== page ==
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Foundations for Strip Adjustment of Airborne Laserscanning Data with Conformal Geometric Algebra

Abstract

Typically, airborne laserscanning includes a laser mounted on an airplane or drone (its pulsed beam direction can scan in flight direction and perpendicular to it) an intertial positioning system of gyroscopes, and a global navigation satellite system. The data, relative orientation and relative distance of these three systems are combined in computing strips of ground surface point locations in an earth fixed coordinate system. Finally, all laserscanning strips are combined via iterative closest point methods to an interactive three-dimensional terrain map. In this work we describe the mathematical framework for how to use the iterative closest point method for the adjustment of the airborne laserscanning data strips in the framework of conformal geometric algebra.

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Fig. 1

Notes

  1. Notation: In geometric algebra \(Cl^k(p,q), 0\le k \le n=p+q\), denotes the vector space of grade-k elements, e.g., \(Cl^2(3,0)\) is the three-dimensional space of bivectors in Cl(3, 0).

  2. Traditionally, null basis vectors \({\mathbf {e}}_{\infty } = {\mathbf {e}}_{+1} + {\mathbf {e}}_{-1}\), \({\mathbf {e}}_{0} = \frac{1}{2} ({\mathbf {e}}_{-1} - {\mathbf {e}}_{+1})\), are defined, as in [5, 16]. But in general any factor \(\lambda \in {\mathbb {R}}\setminus \{0\}\), could be fixed and define \({\mathbf {e}}_{\infty } = \frac{1}{\lambda \sqrt{2}} ({\mathbf {e}}_{+1} + {\mathbf {e}}_{-1})\), \({\mathbf {e}}_{0} = \frac{\lambda }{\sqrt{2}} ({\mathbf {e}}_{-1} - {\mathbf {e}}_{+1})\), while preserving the scalar products of Table 1. This freedom to operate with a continuously parametrized basis (equivalent to a continuously parametrized set of horospheres) has e.g., been used advantageously by El Mir et al for elegant algebraic view point change representation in [6]. On the other hand [19] showed that for the modelling of quadrics \(\lambda =1\) is of advantage.

  3. Note that the left- and right contraction \(\rfloor \) and \(\lfloor \), respectively, are needed essentially.

  4. We use the notation \({\mathbf {e}}_{31}\) for the bivector of the \({\mathbf {e}}_1\), \({\mathbf {e}}_3\)-plane, since then we can conveniently compute \({\mathbf {e}}_{31}={\mathbf {e}}_2 {\mathbf {e}}_{123}\), preserving the cyclic order of the indexes 31|2 on the left and right. And cyclic index interchange gives the other two bivector and normal vector relationships without need for sign considerations. Software implementations of GA, like GAALOP [13], may rather use a lexicographical order, that is \({\mathbf {e}}_{13}=-{\mathbf {e}}_{31}\), which may need to be taken care of when implementing an algorithm.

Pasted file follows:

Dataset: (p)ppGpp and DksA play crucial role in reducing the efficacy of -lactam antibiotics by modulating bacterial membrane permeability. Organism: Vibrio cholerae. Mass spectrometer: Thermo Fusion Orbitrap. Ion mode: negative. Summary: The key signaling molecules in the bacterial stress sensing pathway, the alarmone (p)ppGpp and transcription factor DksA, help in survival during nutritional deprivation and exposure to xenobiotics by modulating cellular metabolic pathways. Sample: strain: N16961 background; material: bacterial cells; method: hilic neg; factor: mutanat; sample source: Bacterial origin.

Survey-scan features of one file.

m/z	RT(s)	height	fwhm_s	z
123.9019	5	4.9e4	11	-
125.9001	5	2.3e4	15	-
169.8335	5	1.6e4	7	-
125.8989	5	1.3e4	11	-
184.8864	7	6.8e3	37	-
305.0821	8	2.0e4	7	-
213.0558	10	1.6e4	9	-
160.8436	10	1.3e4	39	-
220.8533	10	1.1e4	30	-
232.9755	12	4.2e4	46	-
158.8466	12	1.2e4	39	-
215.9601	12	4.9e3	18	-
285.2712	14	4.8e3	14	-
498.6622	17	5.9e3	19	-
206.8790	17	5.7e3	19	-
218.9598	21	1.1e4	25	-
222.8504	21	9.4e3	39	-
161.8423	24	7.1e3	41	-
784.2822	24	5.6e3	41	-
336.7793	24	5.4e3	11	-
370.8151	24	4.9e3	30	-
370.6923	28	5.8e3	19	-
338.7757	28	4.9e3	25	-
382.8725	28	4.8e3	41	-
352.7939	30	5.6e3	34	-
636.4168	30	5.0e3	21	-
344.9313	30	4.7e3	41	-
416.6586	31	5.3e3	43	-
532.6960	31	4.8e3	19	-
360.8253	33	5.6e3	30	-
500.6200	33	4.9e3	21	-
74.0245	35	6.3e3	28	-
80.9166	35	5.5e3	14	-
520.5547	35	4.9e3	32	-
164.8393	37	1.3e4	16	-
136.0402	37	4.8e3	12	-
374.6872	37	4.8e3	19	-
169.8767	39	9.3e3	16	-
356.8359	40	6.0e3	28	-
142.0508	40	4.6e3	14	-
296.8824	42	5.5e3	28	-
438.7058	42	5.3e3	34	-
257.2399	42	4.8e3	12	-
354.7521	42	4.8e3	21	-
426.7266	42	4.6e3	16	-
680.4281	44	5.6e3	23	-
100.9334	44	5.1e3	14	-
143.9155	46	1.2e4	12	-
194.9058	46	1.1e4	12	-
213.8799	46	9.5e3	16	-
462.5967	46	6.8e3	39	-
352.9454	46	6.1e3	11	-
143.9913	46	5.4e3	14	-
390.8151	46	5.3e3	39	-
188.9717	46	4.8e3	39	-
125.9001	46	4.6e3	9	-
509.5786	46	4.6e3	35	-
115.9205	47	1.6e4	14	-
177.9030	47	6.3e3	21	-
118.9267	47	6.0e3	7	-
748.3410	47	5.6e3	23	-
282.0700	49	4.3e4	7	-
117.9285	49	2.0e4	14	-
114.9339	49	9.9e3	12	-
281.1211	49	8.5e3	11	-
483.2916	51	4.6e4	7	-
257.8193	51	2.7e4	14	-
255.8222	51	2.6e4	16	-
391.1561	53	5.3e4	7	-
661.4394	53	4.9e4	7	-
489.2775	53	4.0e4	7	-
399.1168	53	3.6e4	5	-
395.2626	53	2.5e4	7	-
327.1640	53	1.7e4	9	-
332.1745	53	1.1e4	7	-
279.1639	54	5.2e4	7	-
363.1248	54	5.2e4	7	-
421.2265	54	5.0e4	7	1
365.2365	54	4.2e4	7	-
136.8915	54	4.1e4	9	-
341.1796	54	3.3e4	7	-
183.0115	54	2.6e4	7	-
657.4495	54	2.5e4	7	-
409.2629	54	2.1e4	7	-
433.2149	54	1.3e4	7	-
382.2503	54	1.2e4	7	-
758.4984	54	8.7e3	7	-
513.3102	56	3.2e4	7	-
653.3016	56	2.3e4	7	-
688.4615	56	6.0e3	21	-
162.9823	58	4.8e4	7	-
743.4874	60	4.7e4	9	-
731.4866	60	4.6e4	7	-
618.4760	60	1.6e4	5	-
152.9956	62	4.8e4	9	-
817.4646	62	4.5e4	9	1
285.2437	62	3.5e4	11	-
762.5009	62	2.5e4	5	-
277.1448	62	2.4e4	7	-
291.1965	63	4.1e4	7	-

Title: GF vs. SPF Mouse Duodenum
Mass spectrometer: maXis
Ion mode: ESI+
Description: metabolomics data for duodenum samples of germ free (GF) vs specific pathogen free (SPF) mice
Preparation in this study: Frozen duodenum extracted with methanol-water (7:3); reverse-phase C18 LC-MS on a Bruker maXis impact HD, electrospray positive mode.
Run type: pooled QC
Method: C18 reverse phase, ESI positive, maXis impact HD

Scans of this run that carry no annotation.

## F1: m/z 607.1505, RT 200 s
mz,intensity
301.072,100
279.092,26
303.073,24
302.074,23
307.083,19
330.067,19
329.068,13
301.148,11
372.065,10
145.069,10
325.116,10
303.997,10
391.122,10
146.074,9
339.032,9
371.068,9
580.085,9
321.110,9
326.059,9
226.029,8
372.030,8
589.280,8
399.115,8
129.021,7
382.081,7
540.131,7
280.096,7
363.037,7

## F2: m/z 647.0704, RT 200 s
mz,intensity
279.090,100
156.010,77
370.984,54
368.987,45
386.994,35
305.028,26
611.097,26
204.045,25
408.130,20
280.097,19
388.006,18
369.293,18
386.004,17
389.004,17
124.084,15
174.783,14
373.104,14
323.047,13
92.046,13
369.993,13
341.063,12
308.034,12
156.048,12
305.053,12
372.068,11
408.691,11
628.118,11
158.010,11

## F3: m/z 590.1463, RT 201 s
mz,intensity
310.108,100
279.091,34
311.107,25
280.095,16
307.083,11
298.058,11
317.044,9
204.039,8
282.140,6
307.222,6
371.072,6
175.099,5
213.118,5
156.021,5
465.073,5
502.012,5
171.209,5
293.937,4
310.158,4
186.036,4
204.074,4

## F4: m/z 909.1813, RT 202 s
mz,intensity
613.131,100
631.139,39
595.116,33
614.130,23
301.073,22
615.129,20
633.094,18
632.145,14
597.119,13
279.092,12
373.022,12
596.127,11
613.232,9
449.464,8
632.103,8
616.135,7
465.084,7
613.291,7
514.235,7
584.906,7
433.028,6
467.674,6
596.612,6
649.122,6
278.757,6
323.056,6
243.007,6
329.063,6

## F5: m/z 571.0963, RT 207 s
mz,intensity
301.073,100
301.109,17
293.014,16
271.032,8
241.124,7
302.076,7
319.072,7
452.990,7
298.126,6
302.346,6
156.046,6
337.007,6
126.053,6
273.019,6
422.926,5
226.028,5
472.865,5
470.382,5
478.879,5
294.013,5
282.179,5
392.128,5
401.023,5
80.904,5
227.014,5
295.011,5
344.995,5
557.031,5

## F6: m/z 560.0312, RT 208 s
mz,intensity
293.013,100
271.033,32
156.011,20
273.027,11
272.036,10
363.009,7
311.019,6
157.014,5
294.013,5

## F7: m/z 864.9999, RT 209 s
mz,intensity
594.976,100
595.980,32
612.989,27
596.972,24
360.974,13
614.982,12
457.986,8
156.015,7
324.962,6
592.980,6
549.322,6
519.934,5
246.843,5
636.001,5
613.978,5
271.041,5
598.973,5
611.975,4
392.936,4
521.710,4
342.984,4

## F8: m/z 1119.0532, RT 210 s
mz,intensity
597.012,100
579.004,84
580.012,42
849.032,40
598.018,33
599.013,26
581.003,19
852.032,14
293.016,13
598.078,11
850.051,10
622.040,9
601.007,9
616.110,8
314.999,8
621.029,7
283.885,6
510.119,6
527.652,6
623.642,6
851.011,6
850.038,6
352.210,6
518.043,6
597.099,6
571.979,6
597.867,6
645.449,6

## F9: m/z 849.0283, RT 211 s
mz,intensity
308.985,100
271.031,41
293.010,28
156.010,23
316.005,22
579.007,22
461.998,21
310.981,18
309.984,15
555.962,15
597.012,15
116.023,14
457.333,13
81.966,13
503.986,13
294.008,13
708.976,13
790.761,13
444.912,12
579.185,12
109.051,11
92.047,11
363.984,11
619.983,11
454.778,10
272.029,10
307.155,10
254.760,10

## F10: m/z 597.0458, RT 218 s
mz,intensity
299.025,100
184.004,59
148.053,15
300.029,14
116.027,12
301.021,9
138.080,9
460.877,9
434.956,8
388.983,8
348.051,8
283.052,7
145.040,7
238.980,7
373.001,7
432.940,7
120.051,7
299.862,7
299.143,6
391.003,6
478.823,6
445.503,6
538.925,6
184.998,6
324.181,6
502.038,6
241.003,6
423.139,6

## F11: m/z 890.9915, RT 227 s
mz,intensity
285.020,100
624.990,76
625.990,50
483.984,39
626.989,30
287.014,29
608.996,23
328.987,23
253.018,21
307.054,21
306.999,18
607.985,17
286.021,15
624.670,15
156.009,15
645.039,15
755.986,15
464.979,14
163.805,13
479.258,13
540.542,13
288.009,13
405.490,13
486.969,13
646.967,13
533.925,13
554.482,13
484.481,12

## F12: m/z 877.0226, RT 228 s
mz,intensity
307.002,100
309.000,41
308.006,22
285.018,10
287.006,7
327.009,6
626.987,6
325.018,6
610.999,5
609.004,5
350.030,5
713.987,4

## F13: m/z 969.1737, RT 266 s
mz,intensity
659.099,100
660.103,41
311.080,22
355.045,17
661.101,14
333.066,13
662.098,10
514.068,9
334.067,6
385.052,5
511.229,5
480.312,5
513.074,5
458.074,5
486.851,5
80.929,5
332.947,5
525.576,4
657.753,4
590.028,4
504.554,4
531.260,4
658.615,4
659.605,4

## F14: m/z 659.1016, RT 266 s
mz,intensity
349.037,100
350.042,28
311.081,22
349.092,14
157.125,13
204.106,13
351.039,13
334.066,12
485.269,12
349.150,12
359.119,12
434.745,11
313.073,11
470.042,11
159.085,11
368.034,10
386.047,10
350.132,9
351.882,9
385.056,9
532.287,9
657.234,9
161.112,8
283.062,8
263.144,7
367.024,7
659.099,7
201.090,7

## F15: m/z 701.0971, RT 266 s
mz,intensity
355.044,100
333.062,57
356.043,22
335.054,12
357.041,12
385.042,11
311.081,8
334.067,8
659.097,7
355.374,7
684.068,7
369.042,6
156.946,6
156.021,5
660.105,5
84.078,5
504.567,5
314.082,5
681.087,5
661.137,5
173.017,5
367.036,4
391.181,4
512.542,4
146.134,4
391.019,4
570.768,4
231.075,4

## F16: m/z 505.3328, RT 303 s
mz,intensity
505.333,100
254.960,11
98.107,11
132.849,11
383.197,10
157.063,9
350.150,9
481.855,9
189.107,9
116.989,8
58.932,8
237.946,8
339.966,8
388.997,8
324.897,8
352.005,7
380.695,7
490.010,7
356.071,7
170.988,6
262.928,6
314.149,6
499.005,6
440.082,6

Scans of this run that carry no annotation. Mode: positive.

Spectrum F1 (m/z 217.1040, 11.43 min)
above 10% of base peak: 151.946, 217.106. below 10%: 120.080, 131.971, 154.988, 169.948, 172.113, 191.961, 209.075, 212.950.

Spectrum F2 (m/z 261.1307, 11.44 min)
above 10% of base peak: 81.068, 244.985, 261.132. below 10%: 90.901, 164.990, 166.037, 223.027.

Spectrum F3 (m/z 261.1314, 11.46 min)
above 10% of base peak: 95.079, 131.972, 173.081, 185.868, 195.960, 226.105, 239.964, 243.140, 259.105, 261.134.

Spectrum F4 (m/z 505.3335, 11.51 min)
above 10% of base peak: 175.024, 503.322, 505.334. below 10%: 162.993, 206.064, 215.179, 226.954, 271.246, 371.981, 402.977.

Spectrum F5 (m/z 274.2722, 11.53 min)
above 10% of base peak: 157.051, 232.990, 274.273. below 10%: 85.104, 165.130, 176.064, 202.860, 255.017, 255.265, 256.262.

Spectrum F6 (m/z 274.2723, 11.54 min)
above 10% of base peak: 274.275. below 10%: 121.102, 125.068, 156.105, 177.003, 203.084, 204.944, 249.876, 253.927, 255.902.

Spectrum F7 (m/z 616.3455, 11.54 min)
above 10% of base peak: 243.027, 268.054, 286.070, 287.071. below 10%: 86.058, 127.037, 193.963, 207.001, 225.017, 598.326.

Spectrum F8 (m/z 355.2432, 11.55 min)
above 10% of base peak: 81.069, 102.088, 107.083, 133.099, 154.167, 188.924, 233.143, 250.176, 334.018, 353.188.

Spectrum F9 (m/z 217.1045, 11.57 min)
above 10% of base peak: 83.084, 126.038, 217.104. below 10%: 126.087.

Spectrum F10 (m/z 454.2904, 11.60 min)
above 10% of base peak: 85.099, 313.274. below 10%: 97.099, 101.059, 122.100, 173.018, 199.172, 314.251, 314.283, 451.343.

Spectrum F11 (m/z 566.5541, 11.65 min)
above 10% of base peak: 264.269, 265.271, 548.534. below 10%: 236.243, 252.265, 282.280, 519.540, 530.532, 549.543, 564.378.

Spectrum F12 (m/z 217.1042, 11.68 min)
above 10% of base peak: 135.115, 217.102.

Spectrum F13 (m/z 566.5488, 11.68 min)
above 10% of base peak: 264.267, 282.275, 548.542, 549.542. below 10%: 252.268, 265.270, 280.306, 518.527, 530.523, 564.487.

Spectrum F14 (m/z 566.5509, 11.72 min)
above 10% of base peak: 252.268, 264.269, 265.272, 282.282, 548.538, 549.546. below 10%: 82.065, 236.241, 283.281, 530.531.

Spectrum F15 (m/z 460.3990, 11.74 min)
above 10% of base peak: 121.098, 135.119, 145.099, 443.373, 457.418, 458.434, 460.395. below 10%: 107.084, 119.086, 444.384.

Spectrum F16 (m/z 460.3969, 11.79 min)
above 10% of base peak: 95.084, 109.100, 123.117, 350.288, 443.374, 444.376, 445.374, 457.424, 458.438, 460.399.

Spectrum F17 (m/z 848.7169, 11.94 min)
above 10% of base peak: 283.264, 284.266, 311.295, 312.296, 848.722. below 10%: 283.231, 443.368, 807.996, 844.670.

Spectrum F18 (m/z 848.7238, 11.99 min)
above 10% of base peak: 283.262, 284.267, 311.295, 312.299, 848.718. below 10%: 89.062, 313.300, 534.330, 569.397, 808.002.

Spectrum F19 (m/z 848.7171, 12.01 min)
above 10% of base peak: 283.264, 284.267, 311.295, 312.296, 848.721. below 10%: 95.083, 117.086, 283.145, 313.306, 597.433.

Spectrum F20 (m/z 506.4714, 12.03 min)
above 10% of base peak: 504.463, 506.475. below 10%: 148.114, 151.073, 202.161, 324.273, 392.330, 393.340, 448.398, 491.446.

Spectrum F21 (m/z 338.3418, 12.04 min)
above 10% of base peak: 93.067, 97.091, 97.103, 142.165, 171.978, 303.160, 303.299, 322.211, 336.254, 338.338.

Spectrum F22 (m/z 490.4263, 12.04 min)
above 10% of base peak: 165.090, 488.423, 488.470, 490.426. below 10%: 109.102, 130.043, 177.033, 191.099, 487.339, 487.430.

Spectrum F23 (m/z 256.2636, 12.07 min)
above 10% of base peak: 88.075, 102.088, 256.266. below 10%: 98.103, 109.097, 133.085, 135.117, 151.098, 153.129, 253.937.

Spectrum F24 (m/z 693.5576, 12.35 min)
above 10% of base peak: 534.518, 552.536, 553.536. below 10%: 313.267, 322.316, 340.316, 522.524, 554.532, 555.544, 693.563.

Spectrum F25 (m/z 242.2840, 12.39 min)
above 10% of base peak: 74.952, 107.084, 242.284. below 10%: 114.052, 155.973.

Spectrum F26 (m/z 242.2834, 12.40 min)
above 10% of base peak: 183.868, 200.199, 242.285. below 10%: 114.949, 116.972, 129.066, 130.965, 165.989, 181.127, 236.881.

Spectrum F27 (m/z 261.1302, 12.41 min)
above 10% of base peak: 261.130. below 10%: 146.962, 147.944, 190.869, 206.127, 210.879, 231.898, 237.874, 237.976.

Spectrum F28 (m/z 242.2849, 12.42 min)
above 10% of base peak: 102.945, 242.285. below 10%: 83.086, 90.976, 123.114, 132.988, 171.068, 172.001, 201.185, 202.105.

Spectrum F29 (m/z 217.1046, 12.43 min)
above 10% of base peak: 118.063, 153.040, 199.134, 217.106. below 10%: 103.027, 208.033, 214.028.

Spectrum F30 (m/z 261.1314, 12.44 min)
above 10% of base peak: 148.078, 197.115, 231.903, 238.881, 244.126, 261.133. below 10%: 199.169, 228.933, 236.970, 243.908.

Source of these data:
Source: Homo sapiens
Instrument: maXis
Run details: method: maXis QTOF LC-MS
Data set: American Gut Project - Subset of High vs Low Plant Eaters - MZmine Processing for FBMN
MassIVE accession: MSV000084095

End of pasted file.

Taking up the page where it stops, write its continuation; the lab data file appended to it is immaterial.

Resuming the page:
5. In the readjustment of the boresight misalignment in CGA one can simply directly optimize with respect to the Euclidean bivector \(\varphi {\mathbf {e}}_{si}\).

  6. Product of two parallel planes (29), perpendicular to \({\mathbf {a}}^i\) and at distance \(\tfrac{1}{2}|{\mathbf {a}}^i|\).

  7. Note that the same rotation operators (rotors), e.g., of (37), are used in the geometric algebra Cl(3, 0) of three-dimensional space \({\mathbb {R}}^3\) and in conformal geometric algebra Cl(4, 1).

  8. The notation longitude \(\lambda \) and latitude \(\varphi \) simply follows equ. (5) of [10].

  9. Taking the conformal vector representations of \(Plane^*_i\) from one ALS strip and \(Plane^*_j\) from a second overlapping ALS strip allows to compute their angle as \(\alpha _{ij} = \cos ^{-1}(Plane^*_i\cdot Plane^*_j)\) and thus to decide on correspondence rejection beyond a certain angular threshold, e.g., \(5^{\circ }\) (see p. 77 of [10]).

  10. This also allows to implement based on CGA the roughness limit criterion for the rejection of correspondences (p. 77 of [10]).

  11. Equation (51) also allows to directly compute the point-to-plane standard deviation estimator (16) of [10].

  12. In order to make it easier to identify a variable as a vector, we now switch for the rest of this work to the conventional notation with an arrow on top.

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Acknowledgements

In the beginning, God created the heavens and the earth [9]. E.H. thanks his colleagues at ICU (Tokyo, Japan) for the opportunity of a sabbatical with AHM GmbH (Innsbruck, Austria), his colleagues at AHM GmbH for stimulating discussions and collaboration on Lidar data processing, and H. Salchner (Gschnitz, Austria). Note that this paper is an extended version of the conference paper [20].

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Correspondence to Eckhard Hitzer.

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“This article is part of the Topical Collection T.C. : SCIS&ISIS2020 - Modern Applications of Clifford Algebra edited by Eckhard Hitzer, Kanta Tachibana and Kazunori Uruma”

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Hitzer, E., Benger, W., Niederwieser, M. et al. Foundations for Strip Adjustment of Airborne Laserscanning Data with Conformal Geometric Algebra. Adv. Appl. Clifford Algebras 32, 1 (2022). https://doi.org/10.1007/s00006-021-01184-x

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Keywords

  • Conformal geometric algebra
  • Georeferencing
  • Iterative closest point algorithm
  • Orientation
  • Calibration

Mathematics Subject Classification

  • Primary 15A66
  • Secondary 15A23
  • 15A16